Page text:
Starting Them Right

Tips for Taking Care of Baby Poultry from Randy "Chicken Man" Walker

We are providing this information to help you get your baby poultry started correctly and eliminate potential problems that might arise.  Baby poultry are about two days old when they arrive at Pickering Valley Feed and therefore have special needs.
Feed Purina’s Start N Grow Medicated Feed during the first few weeks (about 2 ½ pounds of feed per chick).  Afterwards, Start N Grow Non-medicated Feed should be used until the birds are about 4 to 5 months of age.  From then on adult chicken feed such as Purina’s Layena Crumbles or Layena Pellets will help promote good health and egg production.
Always have fresh, room temperature water available for baby chicks.  You may need to introduce them to the water source by dipping their beaks in initially.  Most baby bird loss is caused because the bird doesn’t start to eat or drink.  Never let your bird run out of water.  Use waterers designed for chickens rather than using bowls.  Keeping chicks dry and warm is critical to their health.
Baby chicks should be kept in a draft free location with a temperature of 90 to 95 degrees for the first week.  Reduce the temperature 5 degrees per week until you reach 70 degrees.  From then on they shouldn’t need any added heat.  If you are starting your chicks inside a heated building, a heat lamp with a shield using a 75 to 100 watt household bulb will be adequate.  The light should be about 12 to 18 inches above the birds. 
The baby chicks will let you know if they are warm enough by their actions.  If they are constantly below the light source, they are too cold.  Increase the wattage or lower the light.  If they are consistently staying a distance away from the light, panting or stretching out their wings, they are too hot.  If you are starting the chicks in an unheated environment, a 250 watt bulb should be used with a draft shield.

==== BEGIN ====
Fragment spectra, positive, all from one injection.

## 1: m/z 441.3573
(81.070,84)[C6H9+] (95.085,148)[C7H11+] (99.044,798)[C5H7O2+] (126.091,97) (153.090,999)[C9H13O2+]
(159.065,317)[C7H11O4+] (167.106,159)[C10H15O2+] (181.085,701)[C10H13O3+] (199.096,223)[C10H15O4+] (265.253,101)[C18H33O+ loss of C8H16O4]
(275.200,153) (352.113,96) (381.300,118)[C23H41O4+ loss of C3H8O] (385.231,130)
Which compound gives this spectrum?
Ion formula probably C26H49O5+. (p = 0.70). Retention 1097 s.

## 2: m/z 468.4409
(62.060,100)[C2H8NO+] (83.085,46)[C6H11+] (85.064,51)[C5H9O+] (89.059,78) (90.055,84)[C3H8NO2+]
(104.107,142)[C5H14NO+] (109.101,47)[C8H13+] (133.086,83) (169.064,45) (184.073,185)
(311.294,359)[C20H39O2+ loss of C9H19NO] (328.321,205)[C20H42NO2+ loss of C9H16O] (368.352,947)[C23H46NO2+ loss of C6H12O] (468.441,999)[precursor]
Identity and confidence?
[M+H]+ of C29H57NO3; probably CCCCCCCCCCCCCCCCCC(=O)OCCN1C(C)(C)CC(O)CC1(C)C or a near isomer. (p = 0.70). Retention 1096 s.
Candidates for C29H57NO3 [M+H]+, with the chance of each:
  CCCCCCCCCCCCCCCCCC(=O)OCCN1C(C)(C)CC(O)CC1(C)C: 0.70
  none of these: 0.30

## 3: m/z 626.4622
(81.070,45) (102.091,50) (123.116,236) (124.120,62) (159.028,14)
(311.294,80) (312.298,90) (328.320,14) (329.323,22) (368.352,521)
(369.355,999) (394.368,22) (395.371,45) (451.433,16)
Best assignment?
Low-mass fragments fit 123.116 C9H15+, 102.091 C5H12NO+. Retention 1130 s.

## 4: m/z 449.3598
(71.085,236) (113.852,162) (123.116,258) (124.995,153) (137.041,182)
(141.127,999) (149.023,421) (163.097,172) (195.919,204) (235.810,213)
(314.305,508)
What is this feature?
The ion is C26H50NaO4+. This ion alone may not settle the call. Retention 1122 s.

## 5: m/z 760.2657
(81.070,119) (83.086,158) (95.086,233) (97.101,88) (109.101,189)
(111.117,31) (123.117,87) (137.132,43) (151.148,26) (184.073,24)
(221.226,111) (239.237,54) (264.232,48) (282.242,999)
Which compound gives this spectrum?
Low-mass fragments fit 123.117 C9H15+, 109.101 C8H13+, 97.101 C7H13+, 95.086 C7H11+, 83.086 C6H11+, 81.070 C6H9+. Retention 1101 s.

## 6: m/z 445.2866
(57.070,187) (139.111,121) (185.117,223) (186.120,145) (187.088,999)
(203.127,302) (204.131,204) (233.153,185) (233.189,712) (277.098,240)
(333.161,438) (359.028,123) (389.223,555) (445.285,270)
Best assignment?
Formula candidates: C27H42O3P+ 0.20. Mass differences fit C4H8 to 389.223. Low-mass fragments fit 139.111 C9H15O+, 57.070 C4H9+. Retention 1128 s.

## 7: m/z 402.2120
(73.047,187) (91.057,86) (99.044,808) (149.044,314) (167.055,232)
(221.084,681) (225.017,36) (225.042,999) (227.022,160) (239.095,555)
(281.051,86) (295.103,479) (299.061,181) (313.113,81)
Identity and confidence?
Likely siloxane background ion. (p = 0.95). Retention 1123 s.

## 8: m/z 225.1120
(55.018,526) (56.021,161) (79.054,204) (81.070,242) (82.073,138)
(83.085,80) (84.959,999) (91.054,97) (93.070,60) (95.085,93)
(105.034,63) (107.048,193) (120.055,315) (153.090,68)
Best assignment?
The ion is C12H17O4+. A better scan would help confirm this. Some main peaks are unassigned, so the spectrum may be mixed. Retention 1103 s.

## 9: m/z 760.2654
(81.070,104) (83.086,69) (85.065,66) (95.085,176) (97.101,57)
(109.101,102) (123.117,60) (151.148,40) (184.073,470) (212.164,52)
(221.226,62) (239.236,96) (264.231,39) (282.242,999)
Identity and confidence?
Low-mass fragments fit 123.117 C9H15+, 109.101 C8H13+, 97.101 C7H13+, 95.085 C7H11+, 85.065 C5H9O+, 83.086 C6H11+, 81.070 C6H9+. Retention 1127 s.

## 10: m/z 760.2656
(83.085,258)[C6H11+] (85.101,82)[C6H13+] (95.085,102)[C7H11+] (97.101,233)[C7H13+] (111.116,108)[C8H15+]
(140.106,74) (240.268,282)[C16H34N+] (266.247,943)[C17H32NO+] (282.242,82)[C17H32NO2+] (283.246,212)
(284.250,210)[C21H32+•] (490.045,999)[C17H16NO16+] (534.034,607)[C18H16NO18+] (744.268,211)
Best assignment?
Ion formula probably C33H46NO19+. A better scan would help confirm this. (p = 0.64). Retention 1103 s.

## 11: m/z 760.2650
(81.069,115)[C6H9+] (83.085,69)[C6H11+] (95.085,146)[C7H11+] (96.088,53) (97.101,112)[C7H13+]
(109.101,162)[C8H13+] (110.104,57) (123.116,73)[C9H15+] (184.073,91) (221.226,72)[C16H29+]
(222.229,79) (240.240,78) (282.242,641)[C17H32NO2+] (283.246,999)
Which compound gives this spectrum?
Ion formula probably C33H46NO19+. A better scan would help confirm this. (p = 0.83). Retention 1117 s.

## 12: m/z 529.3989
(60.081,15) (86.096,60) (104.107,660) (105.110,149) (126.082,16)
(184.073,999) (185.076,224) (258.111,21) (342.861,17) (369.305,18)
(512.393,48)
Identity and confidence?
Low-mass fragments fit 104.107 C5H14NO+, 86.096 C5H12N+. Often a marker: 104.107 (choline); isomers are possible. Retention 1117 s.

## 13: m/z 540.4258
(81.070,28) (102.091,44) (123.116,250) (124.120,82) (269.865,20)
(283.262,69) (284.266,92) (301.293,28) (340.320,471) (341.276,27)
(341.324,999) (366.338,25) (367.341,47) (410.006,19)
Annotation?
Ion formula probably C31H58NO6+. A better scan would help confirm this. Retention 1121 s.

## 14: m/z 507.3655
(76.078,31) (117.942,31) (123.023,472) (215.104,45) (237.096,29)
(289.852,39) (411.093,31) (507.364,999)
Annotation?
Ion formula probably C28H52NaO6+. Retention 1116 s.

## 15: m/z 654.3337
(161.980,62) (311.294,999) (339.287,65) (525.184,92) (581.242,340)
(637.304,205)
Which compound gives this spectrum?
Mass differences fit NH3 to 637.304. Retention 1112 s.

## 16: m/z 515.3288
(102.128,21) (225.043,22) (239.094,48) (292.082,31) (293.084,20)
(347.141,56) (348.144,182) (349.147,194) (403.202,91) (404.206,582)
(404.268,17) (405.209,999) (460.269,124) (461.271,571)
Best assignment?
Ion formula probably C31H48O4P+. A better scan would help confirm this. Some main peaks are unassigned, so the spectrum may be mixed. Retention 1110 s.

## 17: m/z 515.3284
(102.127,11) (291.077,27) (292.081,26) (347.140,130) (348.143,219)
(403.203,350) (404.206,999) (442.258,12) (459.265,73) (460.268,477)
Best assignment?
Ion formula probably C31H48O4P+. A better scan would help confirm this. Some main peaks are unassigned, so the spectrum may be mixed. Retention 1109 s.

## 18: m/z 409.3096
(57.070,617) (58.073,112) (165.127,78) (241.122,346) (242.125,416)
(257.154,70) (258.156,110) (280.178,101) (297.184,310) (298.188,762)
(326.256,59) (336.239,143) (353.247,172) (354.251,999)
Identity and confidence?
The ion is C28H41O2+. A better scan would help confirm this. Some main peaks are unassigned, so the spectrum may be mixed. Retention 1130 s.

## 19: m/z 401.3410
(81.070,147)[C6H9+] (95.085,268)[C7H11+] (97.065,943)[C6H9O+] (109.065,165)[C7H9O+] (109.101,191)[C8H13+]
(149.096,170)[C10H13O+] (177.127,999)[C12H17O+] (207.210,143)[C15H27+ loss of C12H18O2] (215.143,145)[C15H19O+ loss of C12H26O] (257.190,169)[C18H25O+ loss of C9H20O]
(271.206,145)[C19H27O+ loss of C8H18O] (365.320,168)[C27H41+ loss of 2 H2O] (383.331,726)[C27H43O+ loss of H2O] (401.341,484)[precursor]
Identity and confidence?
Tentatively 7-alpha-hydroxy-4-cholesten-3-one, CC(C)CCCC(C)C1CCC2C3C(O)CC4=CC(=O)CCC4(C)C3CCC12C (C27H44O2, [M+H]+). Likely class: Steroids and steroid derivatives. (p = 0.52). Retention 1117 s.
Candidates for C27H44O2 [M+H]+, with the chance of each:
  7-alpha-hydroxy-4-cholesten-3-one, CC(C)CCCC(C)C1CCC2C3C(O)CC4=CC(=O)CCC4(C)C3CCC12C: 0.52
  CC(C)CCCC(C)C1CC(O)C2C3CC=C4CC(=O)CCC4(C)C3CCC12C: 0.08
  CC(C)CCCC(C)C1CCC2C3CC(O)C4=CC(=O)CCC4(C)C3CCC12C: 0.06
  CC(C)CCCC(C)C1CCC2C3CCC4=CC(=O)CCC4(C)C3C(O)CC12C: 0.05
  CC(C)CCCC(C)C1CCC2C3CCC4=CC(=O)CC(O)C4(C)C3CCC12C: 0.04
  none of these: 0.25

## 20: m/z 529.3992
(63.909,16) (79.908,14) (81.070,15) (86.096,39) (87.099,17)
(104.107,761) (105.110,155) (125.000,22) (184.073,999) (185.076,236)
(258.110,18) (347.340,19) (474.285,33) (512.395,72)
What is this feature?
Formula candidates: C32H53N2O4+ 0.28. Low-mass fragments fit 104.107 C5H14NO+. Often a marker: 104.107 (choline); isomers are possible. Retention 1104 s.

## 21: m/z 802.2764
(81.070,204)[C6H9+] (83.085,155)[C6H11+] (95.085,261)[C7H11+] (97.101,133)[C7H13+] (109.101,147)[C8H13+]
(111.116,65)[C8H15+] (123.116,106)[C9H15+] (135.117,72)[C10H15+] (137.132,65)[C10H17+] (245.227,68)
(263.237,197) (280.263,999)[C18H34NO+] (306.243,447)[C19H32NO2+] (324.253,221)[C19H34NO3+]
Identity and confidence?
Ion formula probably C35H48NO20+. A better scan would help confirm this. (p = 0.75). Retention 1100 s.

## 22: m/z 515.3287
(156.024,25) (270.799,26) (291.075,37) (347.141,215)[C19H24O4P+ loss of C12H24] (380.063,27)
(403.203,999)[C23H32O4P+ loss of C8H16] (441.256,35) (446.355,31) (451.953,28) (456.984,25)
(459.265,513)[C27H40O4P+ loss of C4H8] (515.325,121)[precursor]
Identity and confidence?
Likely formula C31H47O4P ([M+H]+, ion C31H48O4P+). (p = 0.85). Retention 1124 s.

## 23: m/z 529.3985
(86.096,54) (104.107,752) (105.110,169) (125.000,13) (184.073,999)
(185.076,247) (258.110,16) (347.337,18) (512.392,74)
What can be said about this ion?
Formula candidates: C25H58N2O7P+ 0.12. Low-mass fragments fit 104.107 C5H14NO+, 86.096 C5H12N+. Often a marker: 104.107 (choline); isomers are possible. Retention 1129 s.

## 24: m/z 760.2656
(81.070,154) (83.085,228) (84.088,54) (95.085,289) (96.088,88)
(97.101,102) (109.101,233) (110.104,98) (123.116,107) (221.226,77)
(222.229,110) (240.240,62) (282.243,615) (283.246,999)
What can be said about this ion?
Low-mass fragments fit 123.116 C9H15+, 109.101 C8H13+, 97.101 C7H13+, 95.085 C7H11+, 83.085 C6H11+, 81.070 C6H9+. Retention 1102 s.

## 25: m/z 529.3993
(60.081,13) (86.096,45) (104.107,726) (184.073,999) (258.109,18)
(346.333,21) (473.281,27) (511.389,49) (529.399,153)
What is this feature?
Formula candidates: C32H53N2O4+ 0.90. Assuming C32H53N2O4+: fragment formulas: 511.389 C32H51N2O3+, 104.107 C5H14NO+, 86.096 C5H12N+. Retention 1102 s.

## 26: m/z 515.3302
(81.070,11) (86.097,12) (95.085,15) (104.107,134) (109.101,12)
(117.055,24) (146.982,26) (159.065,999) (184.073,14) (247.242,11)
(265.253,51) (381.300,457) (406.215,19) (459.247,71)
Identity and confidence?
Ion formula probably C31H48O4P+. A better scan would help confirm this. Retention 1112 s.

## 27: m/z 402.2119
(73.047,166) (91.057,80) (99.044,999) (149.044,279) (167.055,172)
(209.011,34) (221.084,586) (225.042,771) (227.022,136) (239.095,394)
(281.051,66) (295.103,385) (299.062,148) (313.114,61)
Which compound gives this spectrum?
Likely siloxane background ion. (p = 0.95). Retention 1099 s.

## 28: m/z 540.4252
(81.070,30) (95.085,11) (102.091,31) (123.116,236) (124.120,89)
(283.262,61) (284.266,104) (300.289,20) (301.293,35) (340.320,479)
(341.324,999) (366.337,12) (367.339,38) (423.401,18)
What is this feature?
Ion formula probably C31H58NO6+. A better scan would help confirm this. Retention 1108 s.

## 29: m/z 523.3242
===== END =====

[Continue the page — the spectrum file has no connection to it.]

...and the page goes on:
Pine shavings or Corn Cob Bedding has proven to be the best for young chicks.  Do not use sawdust.  It is too small and the birds may eat it instead of their food.  Birds do not have taste buds and eat based on size and texture.  If you are using a cage with a wire floor, spread out sheets of paper towels on the wire floor for the first couple of days, especially for the smaller breeds… DO NOT USE NEWSPAPER as the slipperiness of the paper can injure the birds legs.  Replace the paper towels daily.  After a few days the chicks will be able to walk on the wire with no problems.
Baby chicks will often pick each other if they are too hot, too crowded, or sometimes just because one looks different from the others.  Occasionally bright light also causes them to pick.  Switching to an infrared bulb usually helps reduce picking by camouflaging the differences.  Adding fresh green grass clippings also helps.
Try to provide 1/2 square foot per bird at the start.  Wire cages with 1/2” X 1” holes are the best.  Larger holes may allow chicks to escape.  Wire floors with removable trays make cleaning much easier.  If the area is cool, create a draft shield with cardboard to maintain the proper temperature.  After 4 weeks, increase space to 3/4 square foot per bird. 
If in the first few days the bird seems to be suffering from fatigue or dehydration, try this:  Add six tablespoons of sugar to a gallon of water.  Then mix some of this sweet water with some of their feed to make a soupy mix.  Give your birds this special mix for 3 to 4 days to get them over the effects of shipping.  Mix up fresh feed daily and throw out any uneaten food.
Sometimes the stress of shipping causes the manure to stick to the back of the bird.  It is important to remove this daily.  Pull off gently or wash off with a damp cloth and warm water.  It will disappear in a few days as the bird starts to grow.